10 Startling Airborne Chemicals Found in Your Home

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10 Startling Airborne Chemicals Found in Your Home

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  1. Patricia B. says:
    To help keep the air free from chemicals and dirt, there are a number of things you can do.  If you have indoor pets, keep them out of sleeping and sitting areas.  This keeps dirt and dander down.  Not realistic for most of us with pets.  Do not use wall paper (chemicals and paper sloughing off).  Paint walls with a low VOC paints.  Eliminate rugs.  Some give off chemicals and they collect dust and allergens. Hardwood floors are best.   Reducing the number of chemicals you bring into the house will be a big help.
  2. Birdie Skolfield says:
    I learned that exposure to VOCs in the home can potentially impact health
  3. I learned what VOCs were and that they their concentrations indoors can be up to ten times higher than outdoors! New info for me.
  4. Barbara Montag says:
    Something I learned -  Exposure to VOCs in the home can potentially impact health, especially in young children. thank you
  5. I was amazed to learn that  dry-cleaned clothing, and municipal tap water were sources of VOC emissions. 
  6. I learned that it not only important to remove voc emissions from the air but to reduce them by switching your materials with lower voc emissions.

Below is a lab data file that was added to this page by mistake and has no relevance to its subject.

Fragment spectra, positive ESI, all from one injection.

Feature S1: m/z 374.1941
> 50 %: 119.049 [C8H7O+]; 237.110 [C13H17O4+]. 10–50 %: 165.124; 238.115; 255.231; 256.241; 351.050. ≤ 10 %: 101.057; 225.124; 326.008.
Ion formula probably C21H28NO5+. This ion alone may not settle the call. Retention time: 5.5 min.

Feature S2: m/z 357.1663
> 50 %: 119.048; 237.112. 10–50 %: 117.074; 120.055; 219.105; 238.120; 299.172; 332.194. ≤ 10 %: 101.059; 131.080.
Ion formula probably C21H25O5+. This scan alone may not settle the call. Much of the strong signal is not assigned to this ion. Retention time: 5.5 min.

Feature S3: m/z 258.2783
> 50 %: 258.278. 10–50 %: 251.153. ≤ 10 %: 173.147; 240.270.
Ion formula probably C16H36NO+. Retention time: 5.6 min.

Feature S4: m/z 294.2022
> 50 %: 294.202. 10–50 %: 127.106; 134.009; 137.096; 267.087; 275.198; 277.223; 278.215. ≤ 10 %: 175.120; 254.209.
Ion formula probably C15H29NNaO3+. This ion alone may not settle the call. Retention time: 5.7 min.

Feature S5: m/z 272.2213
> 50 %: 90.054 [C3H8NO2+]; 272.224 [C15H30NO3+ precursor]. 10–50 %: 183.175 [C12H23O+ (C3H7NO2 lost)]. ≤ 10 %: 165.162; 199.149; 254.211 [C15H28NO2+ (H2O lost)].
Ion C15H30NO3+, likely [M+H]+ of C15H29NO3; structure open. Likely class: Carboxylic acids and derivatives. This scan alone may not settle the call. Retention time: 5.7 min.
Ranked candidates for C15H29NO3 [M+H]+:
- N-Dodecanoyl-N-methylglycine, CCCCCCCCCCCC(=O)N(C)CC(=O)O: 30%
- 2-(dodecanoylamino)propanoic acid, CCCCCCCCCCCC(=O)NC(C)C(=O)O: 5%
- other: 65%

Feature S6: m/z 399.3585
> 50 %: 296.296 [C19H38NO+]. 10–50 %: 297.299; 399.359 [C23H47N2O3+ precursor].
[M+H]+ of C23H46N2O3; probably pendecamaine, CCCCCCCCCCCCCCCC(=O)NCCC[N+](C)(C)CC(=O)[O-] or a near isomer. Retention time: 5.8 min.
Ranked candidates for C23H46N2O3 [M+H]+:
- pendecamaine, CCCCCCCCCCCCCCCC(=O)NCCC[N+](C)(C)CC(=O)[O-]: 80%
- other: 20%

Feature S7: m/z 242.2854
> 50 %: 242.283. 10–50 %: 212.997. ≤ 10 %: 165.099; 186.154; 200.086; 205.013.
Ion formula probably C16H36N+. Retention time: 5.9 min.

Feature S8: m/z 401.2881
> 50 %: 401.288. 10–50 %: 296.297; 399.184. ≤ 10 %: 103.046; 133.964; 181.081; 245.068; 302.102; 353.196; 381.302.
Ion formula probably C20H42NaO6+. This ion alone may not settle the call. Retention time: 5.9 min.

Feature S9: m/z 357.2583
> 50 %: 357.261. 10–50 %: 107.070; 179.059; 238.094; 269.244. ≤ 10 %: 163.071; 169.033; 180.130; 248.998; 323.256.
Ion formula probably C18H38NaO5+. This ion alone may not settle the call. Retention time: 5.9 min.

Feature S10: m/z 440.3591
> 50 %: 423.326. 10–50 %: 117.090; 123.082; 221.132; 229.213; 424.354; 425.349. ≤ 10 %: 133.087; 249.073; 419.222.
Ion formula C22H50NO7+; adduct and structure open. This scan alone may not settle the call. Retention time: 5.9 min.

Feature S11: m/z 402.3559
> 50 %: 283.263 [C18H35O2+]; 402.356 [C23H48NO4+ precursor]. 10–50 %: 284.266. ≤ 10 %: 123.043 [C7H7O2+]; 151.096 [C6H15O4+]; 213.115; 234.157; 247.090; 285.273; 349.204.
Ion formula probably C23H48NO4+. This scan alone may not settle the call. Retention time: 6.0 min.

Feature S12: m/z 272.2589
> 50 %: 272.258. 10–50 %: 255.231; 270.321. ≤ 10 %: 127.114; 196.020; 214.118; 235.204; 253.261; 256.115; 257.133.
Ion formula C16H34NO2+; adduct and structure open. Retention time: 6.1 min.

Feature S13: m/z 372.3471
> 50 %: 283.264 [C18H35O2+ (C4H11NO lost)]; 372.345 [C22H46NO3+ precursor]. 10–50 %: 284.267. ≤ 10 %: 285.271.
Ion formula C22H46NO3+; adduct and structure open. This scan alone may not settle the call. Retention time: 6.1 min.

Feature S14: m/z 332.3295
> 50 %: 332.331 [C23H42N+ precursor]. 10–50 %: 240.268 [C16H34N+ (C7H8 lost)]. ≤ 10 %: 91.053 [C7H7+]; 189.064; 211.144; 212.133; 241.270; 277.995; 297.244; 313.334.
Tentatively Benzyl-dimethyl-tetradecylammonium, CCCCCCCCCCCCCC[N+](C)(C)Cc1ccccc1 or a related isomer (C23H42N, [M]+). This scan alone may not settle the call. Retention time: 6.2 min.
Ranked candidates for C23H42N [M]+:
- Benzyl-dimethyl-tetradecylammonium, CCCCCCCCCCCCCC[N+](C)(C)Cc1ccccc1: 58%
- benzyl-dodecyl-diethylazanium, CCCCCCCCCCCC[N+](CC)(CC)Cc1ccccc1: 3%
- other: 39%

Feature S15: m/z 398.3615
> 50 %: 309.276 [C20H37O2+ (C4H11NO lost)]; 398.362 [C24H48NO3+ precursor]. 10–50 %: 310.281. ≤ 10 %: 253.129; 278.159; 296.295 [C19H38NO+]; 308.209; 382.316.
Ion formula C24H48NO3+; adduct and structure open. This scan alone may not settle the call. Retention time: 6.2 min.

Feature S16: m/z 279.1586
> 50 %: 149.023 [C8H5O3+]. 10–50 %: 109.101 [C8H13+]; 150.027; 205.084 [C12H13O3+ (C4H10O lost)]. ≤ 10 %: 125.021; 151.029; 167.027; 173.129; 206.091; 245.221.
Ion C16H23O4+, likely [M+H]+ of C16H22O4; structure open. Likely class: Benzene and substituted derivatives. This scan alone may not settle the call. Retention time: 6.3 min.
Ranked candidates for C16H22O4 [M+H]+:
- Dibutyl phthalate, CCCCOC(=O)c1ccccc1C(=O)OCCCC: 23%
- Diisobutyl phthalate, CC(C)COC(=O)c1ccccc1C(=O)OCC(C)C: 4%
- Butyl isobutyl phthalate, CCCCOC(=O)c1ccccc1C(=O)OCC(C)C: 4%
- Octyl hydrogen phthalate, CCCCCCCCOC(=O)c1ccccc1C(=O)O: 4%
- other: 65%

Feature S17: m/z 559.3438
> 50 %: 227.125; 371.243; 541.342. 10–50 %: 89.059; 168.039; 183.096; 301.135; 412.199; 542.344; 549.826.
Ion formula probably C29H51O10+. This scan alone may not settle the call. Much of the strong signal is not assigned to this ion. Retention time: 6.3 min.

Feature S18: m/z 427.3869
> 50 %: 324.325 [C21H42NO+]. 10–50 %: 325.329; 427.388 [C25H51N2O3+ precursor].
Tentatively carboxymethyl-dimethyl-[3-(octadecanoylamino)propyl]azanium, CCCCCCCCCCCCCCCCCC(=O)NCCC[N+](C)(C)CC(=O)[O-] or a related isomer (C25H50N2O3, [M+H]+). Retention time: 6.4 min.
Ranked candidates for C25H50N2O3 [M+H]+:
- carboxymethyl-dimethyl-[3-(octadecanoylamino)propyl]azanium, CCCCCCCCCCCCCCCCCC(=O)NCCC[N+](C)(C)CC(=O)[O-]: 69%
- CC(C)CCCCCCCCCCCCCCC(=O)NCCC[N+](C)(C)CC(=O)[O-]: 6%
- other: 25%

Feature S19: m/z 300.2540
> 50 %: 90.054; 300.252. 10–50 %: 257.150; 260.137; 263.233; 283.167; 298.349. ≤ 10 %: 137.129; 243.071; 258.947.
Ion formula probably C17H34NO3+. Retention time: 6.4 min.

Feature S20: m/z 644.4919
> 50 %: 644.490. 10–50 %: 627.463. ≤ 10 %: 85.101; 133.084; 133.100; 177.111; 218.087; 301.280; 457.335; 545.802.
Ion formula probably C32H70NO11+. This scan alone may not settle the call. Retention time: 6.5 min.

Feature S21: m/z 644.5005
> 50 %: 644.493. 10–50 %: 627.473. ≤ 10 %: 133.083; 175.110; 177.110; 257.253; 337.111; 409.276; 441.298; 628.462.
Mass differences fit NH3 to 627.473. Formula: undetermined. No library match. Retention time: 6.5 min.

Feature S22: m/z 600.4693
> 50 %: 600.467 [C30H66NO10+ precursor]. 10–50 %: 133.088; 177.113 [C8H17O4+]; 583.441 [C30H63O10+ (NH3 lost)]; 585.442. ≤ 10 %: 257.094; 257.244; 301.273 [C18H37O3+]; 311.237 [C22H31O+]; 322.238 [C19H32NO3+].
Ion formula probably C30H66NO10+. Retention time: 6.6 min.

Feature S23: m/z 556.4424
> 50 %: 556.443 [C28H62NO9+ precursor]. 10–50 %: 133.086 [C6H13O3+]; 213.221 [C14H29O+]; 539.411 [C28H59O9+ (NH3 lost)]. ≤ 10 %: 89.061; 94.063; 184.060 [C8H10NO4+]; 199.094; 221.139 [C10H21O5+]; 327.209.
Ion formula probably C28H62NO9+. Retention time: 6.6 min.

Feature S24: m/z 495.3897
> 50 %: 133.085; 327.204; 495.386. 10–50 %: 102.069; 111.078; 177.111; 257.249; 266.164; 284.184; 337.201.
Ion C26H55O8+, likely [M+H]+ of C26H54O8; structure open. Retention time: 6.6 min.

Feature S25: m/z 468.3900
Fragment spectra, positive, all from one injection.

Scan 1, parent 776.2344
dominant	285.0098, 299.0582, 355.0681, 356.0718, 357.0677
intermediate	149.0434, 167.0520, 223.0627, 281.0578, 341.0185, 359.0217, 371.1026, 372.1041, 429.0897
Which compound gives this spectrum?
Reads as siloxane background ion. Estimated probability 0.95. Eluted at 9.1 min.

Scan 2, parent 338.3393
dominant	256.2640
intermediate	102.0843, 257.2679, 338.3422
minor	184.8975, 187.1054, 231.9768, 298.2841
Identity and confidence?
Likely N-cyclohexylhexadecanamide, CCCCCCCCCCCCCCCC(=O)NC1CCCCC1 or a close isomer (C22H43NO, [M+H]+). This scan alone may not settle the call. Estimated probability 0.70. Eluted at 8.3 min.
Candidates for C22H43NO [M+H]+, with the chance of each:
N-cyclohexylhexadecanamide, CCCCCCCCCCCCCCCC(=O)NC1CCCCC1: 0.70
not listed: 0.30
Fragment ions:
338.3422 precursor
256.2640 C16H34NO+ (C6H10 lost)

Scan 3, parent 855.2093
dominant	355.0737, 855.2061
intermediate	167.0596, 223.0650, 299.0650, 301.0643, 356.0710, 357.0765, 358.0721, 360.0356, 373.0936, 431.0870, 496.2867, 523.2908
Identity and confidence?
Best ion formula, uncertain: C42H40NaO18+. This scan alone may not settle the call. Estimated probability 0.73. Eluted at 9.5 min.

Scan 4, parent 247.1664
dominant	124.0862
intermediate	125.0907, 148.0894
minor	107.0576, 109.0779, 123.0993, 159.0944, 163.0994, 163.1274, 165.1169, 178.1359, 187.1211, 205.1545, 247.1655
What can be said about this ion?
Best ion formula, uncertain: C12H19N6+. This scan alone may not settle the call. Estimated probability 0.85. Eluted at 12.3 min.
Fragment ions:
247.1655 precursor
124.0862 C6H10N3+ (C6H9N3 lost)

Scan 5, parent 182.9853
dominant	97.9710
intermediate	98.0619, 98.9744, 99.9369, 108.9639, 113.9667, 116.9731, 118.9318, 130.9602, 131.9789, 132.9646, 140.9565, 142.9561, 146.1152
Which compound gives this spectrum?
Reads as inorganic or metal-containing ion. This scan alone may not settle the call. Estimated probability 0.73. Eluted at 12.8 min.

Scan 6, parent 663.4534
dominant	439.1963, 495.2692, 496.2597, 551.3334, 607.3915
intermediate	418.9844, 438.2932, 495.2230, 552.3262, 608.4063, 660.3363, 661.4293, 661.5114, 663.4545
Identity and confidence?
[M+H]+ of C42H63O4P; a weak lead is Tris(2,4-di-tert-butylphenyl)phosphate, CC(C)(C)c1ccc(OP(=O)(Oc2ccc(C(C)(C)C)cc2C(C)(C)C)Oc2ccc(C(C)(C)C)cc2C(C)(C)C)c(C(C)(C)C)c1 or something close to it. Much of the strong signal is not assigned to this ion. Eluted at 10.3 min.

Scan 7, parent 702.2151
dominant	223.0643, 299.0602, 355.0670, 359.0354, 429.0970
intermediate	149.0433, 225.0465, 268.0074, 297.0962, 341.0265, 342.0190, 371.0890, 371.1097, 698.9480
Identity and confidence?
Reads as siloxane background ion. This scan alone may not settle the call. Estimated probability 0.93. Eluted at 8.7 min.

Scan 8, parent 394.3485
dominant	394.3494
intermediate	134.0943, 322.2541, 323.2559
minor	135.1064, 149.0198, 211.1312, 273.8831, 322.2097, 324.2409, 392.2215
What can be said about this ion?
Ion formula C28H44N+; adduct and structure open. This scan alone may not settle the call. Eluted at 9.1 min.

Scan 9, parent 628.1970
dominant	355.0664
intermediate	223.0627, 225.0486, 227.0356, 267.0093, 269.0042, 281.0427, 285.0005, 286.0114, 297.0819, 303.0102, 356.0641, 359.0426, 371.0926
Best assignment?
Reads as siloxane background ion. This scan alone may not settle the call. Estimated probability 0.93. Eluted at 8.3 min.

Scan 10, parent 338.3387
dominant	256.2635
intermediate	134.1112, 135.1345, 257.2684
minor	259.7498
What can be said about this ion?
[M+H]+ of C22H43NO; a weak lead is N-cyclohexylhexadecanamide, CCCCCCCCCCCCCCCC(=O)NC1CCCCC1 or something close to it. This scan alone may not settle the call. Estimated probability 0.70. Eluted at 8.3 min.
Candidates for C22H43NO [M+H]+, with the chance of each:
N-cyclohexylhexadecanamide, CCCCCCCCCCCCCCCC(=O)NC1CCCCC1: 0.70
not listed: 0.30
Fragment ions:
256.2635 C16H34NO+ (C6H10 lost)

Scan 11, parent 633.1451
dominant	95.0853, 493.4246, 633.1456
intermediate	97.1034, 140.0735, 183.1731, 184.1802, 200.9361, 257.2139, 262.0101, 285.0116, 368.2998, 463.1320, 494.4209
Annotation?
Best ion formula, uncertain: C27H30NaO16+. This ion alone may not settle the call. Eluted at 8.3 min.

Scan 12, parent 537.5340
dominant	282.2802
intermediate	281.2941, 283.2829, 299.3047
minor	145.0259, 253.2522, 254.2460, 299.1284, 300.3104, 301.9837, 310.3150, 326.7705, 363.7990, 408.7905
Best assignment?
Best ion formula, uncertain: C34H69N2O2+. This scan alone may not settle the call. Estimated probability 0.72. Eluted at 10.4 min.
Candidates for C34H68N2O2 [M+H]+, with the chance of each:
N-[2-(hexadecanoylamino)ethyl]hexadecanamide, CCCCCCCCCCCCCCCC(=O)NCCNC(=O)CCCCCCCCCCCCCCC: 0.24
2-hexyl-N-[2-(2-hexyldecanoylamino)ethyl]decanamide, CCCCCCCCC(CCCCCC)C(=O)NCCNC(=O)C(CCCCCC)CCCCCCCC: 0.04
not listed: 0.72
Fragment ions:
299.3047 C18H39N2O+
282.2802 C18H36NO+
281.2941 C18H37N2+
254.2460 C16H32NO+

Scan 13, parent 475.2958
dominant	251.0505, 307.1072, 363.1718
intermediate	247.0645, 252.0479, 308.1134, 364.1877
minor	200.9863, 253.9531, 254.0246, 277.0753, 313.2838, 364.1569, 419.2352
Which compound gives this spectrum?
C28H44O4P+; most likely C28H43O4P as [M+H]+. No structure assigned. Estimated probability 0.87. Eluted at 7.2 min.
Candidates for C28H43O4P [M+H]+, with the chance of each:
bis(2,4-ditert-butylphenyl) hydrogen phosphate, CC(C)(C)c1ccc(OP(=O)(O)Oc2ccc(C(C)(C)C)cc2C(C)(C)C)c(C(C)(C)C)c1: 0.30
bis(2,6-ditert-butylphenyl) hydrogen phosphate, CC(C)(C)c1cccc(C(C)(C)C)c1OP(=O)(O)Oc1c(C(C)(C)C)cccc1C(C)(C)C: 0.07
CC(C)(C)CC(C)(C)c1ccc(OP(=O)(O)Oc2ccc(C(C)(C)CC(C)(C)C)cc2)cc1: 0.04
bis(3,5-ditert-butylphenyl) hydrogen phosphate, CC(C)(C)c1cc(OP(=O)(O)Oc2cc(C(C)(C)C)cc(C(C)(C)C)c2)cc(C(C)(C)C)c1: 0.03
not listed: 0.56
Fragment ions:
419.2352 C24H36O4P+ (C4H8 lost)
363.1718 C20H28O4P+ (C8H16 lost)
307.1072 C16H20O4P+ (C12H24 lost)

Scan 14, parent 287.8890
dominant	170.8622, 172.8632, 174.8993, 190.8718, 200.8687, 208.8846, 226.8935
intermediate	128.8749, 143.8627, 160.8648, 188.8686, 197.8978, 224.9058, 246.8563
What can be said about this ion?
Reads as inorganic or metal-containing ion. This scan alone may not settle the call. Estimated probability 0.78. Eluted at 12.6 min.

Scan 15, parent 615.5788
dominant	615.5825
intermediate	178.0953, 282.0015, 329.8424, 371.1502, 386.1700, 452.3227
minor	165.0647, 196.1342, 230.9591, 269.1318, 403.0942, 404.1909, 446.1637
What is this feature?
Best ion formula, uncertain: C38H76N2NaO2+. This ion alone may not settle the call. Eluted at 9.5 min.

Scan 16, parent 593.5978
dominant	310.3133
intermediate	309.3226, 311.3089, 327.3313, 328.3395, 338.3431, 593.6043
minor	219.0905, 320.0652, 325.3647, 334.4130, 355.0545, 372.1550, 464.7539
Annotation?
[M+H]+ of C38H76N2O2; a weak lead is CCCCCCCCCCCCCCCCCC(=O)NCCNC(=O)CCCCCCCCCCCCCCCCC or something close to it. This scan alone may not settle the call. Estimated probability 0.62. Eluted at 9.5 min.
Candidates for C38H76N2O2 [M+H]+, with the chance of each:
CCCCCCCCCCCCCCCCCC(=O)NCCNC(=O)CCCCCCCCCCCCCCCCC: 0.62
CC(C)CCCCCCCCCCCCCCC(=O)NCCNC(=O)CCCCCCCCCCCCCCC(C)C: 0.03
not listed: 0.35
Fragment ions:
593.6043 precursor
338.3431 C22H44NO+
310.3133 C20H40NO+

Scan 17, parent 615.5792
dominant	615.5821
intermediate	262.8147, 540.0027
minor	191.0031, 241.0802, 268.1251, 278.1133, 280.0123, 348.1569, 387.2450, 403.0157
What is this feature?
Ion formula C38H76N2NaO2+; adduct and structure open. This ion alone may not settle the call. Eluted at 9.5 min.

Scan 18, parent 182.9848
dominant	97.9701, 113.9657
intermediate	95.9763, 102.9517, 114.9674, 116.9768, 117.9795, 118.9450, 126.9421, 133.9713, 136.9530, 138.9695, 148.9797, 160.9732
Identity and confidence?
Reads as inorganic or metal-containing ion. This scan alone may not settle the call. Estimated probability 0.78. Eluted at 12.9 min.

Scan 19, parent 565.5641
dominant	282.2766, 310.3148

7. I learned Storage of products containing VOCS, Store only the minimum amount of products that are needed. Store other products outside of the living area.
  8. Volatile organic compounds (VOCs) are chemicals emitted as gases from certain solids or liquids
  9. Lori Jackson says:
    VOC's are chemicals that can be released into our home causing respiratory problems.
  10. I learned that Volatile organic compounds (VOCs) are chemicals emitted as gases from certain solids or liquids.
  11. I learned that there are many different types of products that are bad to keep laying around the house. We need to find a safe place outside the home to store these products
  12. I learned that VOC exposure in your home can have health impacts
  13. I learned that VOCs can be released by products when they are used or even being stored. 
  14. I learned that VOCs are actually at higher concentrations indoors vs outdoors.
  15. Danielle P says:
    I didn't realize how many things in the house emit VOCs! Wow!
  16. I learned that from using certain solids and liquids can emit VOC's that can cause major health problems so it's very important to increase the ventilation in your home.
  17. The most common indoor VOC emission sources include consumer products, building materials, combustion processes, personal care products, attached garages, dry-cleaned clothing, and municipal tap water.
  18. Meghann Richardson says:
    I guess I didn't realize many personal care products I use daily had so many harmful chemicals.
  19. I learned that concentrations of many VOCs are consistently higher indoors than outdoors!